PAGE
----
I also have a sneaking suspicion that the musician friends that were interviewed or attempted to be interviewed know more than they’ve said but that what they know is simply what Chiba has told them. And I don’t doubt that Chiba had relationships with and the ability to manipulate them. She has likely confided in Peringer and probably Barlow in some aspect and they are on board with whatever she has said. Given Elliott’s past and a history of burning bridges with many of his friends, I suspect it was easy for her to create a narrative that they would believe. They wouldn’t know the whole truth, only she would, but they may know more than other people and they may have gotten similar stories from her. These stories would likely have minor details missing or different that may cast more doubt on her story but I don’t think Peringer and Barlow have compared notes in any way.
As an aside, from a fan’s perspective, Barlow’s interaction with you really pissed me off. From everything I’ve read or seen, he and Elliott were good friends, there’s even clips of Elliott playing songs at Lou’s birthday. Perhaps Lou thought you weren’t legitimate, but I didn’t care for his interaction. He wasn’t Elliott but he is an established person of great merit, at least to music fanatics like me, and Sebadoh is a great band/act to many.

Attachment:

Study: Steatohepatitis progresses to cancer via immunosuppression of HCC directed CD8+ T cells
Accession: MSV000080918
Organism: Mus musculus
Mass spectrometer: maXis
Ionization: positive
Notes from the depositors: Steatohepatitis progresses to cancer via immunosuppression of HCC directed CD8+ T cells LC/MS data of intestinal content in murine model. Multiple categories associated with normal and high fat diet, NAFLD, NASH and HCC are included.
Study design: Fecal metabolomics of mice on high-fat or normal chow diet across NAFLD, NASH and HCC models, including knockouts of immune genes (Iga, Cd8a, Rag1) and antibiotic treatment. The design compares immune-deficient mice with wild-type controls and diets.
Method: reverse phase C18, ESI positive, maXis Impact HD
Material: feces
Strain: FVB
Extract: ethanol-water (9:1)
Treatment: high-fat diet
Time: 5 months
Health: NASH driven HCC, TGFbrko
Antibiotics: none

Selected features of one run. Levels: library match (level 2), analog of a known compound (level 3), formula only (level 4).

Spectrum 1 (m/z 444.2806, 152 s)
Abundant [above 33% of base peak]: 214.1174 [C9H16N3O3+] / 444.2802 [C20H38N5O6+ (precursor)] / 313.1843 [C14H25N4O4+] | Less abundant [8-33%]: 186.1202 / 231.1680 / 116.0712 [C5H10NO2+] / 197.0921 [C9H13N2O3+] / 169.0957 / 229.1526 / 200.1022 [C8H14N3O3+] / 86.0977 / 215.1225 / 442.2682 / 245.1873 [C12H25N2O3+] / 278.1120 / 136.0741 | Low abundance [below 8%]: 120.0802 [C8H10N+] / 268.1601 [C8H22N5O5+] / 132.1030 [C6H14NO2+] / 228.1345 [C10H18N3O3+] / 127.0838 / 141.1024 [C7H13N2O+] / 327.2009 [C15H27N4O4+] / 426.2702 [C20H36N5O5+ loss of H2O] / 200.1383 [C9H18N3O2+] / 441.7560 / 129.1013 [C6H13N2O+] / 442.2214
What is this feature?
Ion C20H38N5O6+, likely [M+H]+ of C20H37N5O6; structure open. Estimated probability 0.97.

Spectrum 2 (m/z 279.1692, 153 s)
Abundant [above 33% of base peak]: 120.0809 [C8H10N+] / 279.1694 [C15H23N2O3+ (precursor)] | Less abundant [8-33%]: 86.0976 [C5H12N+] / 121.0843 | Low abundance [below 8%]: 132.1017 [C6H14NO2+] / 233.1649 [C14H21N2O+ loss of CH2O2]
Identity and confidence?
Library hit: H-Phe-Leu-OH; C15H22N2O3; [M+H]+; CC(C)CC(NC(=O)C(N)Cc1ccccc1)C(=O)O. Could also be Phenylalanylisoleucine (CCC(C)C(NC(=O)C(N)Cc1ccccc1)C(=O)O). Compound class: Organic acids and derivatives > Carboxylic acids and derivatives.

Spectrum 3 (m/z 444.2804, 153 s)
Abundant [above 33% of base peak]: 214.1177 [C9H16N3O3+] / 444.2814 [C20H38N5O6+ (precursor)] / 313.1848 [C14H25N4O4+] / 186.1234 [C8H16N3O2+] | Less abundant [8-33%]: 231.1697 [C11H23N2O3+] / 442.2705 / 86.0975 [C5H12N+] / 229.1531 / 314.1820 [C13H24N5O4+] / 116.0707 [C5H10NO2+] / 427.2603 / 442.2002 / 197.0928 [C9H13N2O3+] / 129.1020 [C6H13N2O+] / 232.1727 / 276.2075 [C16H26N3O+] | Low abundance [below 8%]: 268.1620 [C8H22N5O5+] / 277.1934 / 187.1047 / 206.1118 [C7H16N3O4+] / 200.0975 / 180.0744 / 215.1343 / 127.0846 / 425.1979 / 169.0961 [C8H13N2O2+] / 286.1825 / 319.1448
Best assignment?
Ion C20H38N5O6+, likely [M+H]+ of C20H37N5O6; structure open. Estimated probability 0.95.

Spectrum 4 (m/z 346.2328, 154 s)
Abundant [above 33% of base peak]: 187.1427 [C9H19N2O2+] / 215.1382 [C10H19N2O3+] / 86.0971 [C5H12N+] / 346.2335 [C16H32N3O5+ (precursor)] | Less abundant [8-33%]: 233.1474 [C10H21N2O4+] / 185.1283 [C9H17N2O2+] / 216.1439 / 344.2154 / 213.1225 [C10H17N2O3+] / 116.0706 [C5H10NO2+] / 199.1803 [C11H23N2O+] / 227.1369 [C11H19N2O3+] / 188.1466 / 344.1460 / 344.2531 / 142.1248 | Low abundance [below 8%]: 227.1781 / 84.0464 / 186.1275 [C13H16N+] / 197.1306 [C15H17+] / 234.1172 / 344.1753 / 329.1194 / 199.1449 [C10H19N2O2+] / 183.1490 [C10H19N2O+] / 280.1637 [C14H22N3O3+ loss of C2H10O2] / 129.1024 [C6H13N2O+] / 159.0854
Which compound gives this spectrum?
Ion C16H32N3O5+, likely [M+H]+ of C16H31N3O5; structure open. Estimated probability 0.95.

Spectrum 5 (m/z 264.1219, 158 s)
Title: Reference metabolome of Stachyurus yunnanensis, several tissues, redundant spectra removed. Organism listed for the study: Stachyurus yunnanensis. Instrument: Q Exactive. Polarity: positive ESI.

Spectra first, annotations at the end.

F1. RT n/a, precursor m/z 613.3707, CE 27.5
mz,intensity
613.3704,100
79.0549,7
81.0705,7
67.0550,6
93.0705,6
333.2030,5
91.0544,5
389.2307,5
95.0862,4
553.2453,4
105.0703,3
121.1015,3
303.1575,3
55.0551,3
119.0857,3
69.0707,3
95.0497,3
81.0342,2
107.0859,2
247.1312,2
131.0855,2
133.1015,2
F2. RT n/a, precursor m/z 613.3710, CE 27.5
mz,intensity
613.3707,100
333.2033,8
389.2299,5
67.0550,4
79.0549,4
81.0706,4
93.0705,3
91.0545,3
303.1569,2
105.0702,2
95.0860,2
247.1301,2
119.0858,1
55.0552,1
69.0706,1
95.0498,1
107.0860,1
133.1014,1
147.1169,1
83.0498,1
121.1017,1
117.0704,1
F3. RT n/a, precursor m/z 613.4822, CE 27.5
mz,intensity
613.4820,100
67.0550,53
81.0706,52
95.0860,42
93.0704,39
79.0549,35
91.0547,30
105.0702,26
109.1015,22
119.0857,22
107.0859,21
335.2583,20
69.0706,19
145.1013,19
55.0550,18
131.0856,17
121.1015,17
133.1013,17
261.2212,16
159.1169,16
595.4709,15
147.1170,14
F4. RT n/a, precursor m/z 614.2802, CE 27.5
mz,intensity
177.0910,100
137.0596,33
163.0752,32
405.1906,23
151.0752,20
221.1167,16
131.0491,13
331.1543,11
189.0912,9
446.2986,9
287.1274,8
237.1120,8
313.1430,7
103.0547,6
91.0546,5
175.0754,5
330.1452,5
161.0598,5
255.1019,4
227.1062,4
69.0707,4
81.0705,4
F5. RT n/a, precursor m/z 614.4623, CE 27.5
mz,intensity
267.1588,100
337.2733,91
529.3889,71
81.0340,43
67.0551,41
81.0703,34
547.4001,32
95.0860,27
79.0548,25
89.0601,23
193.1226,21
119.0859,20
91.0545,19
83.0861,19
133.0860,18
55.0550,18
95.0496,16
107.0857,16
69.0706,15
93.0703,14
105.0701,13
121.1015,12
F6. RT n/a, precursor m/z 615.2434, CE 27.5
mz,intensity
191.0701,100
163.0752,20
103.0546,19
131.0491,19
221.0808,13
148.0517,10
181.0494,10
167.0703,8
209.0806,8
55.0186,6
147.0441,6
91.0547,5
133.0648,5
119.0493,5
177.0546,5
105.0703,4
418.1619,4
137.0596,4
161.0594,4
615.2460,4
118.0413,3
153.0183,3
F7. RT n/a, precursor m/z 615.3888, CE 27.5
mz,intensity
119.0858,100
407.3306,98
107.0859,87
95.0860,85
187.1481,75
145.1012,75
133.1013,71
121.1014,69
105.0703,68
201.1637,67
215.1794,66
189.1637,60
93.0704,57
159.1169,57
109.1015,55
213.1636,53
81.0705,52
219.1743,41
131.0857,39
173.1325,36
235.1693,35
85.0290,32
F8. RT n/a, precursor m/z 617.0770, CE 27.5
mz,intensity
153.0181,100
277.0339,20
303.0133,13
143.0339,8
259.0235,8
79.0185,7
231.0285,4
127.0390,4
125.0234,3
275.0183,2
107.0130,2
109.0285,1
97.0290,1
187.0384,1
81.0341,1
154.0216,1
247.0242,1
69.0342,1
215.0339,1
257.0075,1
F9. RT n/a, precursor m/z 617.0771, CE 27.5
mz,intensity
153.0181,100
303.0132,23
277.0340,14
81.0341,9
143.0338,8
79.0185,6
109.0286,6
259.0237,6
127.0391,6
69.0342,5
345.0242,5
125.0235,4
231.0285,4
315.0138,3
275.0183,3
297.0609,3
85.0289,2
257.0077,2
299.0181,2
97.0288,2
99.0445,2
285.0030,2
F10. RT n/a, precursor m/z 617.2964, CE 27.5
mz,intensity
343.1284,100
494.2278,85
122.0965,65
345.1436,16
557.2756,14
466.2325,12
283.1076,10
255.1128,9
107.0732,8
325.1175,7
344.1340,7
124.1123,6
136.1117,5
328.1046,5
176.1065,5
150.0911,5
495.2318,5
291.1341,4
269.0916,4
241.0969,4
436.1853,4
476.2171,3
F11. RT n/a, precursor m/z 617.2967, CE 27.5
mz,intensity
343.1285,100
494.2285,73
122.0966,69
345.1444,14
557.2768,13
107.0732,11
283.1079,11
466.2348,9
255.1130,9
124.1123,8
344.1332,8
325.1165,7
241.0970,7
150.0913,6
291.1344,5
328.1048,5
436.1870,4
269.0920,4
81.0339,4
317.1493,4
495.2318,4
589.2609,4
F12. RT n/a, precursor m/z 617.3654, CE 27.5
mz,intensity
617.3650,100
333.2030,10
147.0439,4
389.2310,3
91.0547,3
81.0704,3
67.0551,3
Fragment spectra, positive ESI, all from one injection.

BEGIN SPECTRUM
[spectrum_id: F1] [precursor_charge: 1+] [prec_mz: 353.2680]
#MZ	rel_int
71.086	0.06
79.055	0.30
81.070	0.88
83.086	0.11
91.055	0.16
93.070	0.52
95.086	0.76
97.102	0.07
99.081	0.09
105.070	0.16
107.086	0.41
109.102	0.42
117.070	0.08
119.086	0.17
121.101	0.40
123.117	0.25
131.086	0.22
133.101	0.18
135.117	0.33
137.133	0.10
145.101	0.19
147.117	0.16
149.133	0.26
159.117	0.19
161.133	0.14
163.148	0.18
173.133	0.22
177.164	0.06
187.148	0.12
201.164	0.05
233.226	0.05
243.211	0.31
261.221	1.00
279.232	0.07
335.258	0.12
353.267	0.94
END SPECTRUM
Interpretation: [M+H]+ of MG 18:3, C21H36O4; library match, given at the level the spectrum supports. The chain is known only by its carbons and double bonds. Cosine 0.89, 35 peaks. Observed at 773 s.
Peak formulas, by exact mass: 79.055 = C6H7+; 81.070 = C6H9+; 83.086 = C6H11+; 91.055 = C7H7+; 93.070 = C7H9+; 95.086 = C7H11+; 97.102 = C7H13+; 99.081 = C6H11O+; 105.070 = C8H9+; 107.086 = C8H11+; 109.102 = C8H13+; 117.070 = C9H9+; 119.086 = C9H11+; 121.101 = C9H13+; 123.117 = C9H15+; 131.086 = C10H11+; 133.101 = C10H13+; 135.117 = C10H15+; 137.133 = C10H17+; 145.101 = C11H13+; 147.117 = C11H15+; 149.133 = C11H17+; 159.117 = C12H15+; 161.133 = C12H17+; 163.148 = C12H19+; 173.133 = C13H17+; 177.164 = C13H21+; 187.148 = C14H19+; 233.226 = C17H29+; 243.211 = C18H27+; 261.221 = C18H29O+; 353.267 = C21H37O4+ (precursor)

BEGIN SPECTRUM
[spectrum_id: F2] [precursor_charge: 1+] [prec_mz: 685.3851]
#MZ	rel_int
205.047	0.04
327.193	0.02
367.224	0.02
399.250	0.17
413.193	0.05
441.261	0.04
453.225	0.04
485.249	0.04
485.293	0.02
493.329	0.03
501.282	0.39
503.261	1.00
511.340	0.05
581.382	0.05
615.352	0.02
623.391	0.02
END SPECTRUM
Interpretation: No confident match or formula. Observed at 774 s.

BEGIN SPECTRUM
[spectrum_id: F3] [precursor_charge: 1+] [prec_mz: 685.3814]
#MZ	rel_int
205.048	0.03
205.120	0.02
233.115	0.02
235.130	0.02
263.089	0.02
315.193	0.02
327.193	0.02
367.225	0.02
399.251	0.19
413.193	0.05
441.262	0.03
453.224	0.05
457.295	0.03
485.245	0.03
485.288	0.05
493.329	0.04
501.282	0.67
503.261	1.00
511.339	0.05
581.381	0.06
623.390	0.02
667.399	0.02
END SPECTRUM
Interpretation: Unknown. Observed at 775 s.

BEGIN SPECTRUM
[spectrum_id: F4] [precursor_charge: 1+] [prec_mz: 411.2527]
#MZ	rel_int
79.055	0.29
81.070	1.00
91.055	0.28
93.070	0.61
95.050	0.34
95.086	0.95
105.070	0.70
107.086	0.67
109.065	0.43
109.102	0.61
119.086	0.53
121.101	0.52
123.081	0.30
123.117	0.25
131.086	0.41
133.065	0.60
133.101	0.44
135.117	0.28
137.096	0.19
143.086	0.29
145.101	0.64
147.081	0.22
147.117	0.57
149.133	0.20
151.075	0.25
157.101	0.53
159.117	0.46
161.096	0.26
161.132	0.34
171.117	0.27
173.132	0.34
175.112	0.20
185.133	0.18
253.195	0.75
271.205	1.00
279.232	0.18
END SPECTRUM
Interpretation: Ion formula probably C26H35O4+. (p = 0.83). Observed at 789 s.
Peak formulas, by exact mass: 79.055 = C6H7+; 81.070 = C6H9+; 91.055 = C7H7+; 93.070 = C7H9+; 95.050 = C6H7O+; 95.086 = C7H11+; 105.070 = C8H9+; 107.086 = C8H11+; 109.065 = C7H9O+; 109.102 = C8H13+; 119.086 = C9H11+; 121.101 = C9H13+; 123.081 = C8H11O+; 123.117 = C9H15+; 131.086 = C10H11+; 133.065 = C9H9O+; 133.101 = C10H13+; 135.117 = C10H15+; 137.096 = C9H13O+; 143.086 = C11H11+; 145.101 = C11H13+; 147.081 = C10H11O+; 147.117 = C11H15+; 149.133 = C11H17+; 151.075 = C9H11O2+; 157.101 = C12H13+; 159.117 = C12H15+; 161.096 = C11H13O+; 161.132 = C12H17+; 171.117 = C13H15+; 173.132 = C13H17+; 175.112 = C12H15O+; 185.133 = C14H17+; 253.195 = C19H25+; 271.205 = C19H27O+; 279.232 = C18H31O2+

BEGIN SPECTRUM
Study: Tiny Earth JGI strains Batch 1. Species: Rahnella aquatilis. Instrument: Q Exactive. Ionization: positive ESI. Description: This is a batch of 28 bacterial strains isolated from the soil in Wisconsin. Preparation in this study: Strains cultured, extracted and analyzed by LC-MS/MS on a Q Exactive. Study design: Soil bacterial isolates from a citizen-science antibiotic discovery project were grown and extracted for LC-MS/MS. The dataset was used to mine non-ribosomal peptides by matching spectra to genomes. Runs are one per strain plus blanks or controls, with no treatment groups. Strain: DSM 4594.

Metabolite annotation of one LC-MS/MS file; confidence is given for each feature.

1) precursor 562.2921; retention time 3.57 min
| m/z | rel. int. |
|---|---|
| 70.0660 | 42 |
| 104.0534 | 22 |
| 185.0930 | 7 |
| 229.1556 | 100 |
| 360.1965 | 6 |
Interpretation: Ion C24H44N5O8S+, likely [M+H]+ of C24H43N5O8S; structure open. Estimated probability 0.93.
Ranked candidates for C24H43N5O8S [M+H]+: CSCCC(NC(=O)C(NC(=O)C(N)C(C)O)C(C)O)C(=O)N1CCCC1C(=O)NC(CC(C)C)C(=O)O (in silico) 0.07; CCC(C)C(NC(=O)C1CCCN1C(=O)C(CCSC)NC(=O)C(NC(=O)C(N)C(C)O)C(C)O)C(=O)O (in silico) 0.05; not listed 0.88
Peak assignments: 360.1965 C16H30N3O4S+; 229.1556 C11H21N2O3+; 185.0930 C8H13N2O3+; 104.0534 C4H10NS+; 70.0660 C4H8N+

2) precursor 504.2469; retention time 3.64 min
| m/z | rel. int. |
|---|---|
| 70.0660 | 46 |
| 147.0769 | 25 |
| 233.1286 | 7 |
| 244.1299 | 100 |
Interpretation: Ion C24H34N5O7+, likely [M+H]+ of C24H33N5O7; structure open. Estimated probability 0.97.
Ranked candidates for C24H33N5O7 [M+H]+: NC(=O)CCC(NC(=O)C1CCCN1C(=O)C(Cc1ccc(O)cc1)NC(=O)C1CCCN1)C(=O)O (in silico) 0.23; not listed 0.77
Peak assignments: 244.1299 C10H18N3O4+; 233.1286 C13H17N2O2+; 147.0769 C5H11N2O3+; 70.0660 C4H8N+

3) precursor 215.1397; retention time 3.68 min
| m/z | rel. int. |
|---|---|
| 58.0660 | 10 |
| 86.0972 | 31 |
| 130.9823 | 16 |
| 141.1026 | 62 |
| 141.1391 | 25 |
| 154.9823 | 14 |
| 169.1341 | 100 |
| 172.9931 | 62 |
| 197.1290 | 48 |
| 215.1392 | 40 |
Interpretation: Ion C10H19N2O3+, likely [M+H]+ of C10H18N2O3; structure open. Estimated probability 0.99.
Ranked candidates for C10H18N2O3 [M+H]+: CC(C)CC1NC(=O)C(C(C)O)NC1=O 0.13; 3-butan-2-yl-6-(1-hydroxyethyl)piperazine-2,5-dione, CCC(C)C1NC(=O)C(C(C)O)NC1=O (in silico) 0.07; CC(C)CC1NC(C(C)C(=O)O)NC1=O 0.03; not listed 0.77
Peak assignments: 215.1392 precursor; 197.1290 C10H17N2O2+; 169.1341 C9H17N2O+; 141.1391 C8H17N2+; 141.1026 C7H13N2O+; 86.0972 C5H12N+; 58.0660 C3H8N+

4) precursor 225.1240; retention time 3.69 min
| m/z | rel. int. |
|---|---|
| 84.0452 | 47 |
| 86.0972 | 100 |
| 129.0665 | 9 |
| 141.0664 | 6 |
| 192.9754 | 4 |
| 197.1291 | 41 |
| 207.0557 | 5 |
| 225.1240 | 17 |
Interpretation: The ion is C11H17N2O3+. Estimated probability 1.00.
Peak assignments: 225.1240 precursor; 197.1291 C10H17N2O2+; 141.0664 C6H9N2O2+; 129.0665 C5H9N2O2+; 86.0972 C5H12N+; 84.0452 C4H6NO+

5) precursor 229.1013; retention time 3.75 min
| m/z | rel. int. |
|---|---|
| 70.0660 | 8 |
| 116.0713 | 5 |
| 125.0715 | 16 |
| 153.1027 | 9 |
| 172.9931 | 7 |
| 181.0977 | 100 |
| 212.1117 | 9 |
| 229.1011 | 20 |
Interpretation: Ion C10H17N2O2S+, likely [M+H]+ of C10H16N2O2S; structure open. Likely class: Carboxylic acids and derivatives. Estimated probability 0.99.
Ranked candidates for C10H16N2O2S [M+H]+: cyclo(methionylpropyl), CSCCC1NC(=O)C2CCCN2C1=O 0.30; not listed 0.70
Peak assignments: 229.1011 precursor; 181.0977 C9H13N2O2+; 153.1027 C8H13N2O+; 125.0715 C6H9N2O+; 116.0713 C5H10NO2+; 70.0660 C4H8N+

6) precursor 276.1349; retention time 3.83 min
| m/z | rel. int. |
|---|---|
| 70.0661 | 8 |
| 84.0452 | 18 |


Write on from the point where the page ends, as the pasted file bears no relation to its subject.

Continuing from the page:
Anyway, I have a completely amateur opinion on what happened that I can give to you if you want but I feel like I’ve been rambling for a while and am entering the zone of crazy fan who’s really pissed off that Elliott is gone.’
I agree on the fact that only a confession could close the case, homicide detective J King already told me that, and I also know that the police will never take the risk to prosecute anyone based on what we have now: essentially suspicious behavior and circumstantial evidence. That said, I met Chiba a few times, I even asked her for an interview, and I saw her entering my phone number on her cell phone. Needless to say, I never got a call from her.
‘I don’t think Chiba will talk to you under any circumstance,’ told me the attorney. Of course, she has everything to lose and nothing to gain from an interview asking tough questions about the details of what happened on October 21st, 2003.
But our conversation ended on a very appreciative and supportive note:
‘Please keep me posted on any new developments. I think what you’re doing is extremely necessary.’
Even though this case might always remain a lost cause, it is worth fighting for it, as it is the case for all lost causes.